To adjust the mill for operation it is preferred to loosen bolts 96 and rotate turbine housing 34 so that said housing is at its lowest possible elevation, i.e., bolts 96 are positioned proximate the top portion of angled slots 98. Supporting plate 48 is then adjusted by loosening bolts 92 so that the stationary abrasive stone 50 is positioned substantially adjacent to rotating stone 46. This, then, will result in grinding conditions in which an extremely fine flour is produced. Bolts 92 are then tightened so that fixed stone 50 is tightly secured to turbine housing 34. This adjustment need not be made again until the grinding stones become worn thereby preventing production of finely ground flour. The proportion of cracked wheat and flour can then be controlled by merely loosening bolts 96 and rotating turbine housing 34. So that this may be more easily accomplished, bolts 96 are preferably provided with enlarged flattened heads that can be easily grasped and turned by an individual with his fingers rather than requiring the use of a wrench.

Whereas there is here illustrated and specifically described a certain preferred apparatus which is presently regarded as the best mode of carrying out my invention, it should be understood that various changes can be made and other construction adopted without departing from the inventive subject matter particularly pointed out and claimed.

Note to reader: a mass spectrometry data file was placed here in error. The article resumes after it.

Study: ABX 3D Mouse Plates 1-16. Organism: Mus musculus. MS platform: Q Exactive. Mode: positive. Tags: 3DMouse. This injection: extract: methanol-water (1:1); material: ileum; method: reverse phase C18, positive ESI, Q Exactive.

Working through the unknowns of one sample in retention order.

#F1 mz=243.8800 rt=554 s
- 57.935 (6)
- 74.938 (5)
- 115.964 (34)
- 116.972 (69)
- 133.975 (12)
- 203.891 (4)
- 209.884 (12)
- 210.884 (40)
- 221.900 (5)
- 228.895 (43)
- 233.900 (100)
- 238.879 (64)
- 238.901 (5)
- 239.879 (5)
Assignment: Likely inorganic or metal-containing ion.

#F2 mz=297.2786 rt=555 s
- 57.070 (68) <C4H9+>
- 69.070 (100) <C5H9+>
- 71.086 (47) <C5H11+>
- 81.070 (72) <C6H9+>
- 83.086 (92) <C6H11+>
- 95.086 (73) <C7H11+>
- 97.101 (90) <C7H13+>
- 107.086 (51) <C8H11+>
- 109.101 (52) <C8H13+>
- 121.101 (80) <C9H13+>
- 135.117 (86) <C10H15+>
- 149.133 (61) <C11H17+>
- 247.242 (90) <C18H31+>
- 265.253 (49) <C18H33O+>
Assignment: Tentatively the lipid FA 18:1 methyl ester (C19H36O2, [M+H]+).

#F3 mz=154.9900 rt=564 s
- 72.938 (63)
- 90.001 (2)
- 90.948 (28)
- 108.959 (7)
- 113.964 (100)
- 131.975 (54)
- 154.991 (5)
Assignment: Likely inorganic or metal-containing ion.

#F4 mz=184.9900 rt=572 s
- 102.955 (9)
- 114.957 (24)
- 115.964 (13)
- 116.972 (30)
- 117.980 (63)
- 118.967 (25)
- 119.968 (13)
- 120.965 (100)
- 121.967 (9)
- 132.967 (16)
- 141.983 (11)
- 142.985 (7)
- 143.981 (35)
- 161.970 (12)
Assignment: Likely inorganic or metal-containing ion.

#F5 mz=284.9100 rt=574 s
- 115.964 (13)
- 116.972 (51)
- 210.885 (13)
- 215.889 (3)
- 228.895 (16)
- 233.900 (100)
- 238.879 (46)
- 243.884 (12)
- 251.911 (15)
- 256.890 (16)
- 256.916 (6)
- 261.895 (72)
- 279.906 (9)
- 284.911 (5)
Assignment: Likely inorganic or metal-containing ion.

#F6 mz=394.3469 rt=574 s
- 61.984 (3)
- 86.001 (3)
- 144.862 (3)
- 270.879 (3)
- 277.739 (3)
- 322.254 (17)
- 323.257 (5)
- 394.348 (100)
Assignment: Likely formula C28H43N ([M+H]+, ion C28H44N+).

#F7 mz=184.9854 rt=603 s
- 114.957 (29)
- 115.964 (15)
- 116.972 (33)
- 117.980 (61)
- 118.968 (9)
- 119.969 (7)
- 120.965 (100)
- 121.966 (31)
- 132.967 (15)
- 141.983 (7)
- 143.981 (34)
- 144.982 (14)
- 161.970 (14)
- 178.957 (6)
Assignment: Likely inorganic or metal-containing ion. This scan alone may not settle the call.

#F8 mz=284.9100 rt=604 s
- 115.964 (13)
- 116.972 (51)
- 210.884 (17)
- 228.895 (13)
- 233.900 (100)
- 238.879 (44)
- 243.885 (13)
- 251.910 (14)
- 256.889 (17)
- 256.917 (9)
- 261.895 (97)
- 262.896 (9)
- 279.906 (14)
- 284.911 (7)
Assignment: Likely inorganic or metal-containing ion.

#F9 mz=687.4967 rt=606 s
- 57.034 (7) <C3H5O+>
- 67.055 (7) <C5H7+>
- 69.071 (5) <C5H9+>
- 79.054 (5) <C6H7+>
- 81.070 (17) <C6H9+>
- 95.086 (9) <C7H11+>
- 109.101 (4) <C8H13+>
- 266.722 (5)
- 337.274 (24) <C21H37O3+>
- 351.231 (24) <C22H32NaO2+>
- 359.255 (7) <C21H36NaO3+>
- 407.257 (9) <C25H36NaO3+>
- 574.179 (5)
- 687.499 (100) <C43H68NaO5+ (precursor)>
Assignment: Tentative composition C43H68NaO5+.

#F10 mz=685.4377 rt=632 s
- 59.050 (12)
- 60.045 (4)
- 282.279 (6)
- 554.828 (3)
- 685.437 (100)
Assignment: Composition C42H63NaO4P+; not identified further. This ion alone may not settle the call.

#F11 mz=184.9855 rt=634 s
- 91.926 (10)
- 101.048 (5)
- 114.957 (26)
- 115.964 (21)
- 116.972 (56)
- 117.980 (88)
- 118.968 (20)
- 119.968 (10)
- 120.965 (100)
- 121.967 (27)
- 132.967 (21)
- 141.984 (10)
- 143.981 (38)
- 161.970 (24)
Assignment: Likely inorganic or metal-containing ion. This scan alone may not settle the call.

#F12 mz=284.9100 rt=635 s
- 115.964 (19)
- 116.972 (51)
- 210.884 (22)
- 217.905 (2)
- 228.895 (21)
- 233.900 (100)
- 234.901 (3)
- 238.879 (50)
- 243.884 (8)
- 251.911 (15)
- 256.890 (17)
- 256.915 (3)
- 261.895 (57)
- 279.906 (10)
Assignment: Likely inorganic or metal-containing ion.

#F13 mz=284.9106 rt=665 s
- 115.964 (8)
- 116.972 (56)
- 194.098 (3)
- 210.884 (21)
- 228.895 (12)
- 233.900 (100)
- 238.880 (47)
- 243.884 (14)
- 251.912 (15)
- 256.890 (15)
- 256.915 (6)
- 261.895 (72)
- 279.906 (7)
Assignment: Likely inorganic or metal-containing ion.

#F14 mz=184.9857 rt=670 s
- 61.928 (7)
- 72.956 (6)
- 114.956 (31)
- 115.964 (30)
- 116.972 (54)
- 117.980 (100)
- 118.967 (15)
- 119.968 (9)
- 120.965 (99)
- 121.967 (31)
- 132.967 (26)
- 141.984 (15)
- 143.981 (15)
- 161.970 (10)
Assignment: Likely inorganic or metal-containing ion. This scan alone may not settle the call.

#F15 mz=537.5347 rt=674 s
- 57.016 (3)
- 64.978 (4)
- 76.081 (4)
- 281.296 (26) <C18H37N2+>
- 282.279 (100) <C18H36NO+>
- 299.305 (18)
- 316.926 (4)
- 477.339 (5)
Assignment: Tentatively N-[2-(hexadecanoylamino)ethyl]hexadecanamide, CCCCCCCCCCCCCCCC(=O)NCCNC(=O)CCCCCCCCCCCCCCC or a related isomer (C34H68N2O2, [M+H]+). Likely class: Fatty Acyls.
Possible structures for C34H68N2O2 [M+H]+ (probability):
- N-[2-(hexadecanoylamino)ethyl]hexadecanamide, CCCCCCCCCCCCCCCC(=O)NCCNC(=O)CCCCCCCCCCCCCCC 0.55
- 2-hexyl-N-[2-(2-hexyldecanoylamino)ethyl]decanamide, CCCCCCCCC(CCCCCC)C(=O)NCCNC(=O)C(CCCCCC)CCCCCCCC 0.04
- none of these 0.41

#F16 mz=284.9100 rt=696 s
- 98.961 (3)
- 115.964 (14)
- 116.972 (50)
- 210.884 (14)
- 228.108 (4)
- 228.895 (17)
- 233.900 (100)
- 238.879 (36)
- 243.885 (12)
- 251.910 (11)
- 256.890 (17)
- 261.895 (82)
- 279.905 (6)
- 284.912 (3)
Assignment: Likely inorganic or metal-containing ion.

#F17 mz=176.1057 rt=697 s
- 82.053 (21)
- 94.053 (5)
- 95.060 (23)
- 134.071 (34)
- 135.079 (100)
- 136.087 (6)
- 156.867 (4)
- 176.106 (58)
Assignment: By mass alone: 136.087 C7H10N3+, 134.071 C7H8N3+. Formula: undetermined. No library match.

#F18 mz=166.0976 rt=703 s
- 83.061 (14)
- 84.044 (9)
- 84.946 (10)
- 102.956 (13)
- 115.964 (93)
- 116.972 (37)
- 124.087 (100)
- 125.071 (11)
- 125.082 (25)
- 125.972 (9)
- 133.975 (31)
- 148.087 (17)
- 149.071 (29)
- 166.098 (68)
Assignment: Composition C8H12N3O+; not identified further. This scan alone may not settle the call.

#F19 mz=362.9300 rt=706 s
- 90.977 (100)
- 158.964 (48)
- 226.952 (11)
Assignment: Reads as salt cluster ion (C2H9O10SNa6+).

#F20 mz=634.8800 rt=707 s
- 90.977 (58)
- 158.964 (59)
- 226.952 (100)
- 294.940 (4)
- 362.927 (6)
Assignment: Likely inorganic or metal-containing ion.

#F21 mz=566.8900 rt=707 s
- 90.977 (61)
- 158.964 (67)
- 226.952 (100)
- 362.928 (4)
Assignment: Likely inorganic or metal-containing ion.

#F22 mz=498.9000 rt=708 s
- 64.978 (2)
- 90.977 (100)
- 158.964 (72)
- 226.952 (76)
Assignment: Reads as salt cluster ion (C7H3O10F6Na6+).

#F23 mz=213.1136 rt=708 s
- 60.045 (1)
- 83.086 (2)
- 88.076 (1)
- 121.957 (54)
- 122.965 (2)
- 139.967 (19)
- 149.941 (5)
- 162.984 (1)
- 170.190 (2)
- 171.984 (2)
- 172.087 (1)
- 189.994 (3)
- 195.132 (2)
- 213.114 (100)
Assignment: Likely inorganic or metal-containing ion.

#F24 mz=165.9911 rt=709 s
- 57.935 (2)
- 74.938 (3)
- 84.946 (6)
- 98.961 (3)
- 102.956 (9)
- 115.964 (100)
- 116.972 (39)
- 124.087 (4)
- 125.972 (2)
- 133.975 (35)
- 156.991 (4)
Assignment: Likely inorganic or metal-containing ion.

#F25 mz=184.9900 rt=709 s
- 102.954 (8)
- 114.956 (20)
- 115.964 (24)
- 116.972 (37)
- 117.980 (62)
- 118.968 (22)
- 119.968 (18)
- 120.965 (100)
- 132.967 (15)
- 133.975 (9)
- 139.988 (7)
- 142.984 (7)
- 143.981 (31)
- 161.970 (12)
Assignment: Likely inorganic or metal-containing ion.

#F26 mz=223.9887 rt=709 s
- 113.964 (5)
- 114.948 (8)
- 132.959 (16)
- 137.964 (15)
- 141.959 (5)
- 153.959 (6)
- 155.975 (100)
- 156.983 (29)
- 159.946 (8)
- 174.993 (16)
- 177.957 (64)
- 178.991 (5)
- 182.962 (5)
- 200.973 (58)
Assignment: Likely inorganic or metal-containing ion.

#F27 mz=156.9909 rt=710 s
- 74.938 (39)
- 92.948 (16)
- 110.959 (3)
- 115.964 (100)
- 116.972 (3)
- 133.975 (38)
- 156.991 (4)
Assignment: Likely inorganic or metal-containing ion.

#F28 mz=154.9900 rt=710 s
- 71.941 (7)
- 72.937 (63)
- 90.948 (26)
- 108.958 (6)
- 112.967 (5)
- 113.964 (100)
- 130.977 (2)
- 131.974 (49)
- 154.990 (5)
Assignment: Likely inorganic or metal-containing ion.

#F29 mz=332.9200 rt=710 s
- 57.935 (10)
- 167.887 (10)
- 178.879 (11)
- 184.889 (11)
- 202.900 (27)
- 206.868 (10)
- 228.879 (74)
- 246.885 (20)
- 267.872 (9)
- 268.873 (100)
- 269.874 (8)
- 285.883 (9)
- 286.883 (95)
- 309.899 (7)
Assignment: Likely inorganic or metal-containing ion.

I claim:

1. A grinding mill having driving means with an upright extending drive shaft for powering the mill; an abrasive stone mounted on said drive shaft to rotate with said shaft; turbine blades mounted about the periphery of said abrasive stone; a turbine housing connected to said driving means and positioned around said turbine blades to form an air circulation chamber around said abrasive stone; an abrasive annular stone secured to said turbine housing with the lower surface of said annular stone positioned adjacent to the upper face of said abrasive stone with a predetermined gap there between; an exhaust port in said turbine housing opposite from said turbine blades; an air intake port in said housing opposite from said turbine blades and spaced apart from said exhaust port; and a directing bafile connected to said housing betwee'n said intake port and said exhaust port, wherein the rotation of said turbine blades draws air through said intake port into said circulation chamber and exhaust said air from said circulation chamber through said exhaust port.

2. The grinding mill of claim 1 wherein said turbine blades are radially mounted to said abrasive stone.

3. The grinding mill of claim 1 wherein a feed control plate is supported by said turbine housing above said annular stone which has a central opening through which grain is admitted to fall upon said abrasive stone wherein said feed control plate has a circumferential rib secured to its periphery which extends downwardly from said feed control plate so that the bottom edge of said rib is contiguous to the upper face of said abrasive stone, said circumferential rib having an opening through which the grain may escape.

4. The grinding mill of claim 3 wherein the inside surface of said circumferential rib secured to said feed control plate is shaped to spiral in a direction opposite to the direction of rotation of said abrasive stone.

5. The grinding mill of claim 4 wherein a spiral rib is secured to said feed control plate which extends downwardly from said plate so that its bottom edge is in the approximate plane of the bottom edge of said circumferential rib, said spiral rib progressing from the central portion of said feed control plate in a direction opposite the direction of rotation of the abrasive stone and having a plurality of openings for passing grain therethrough.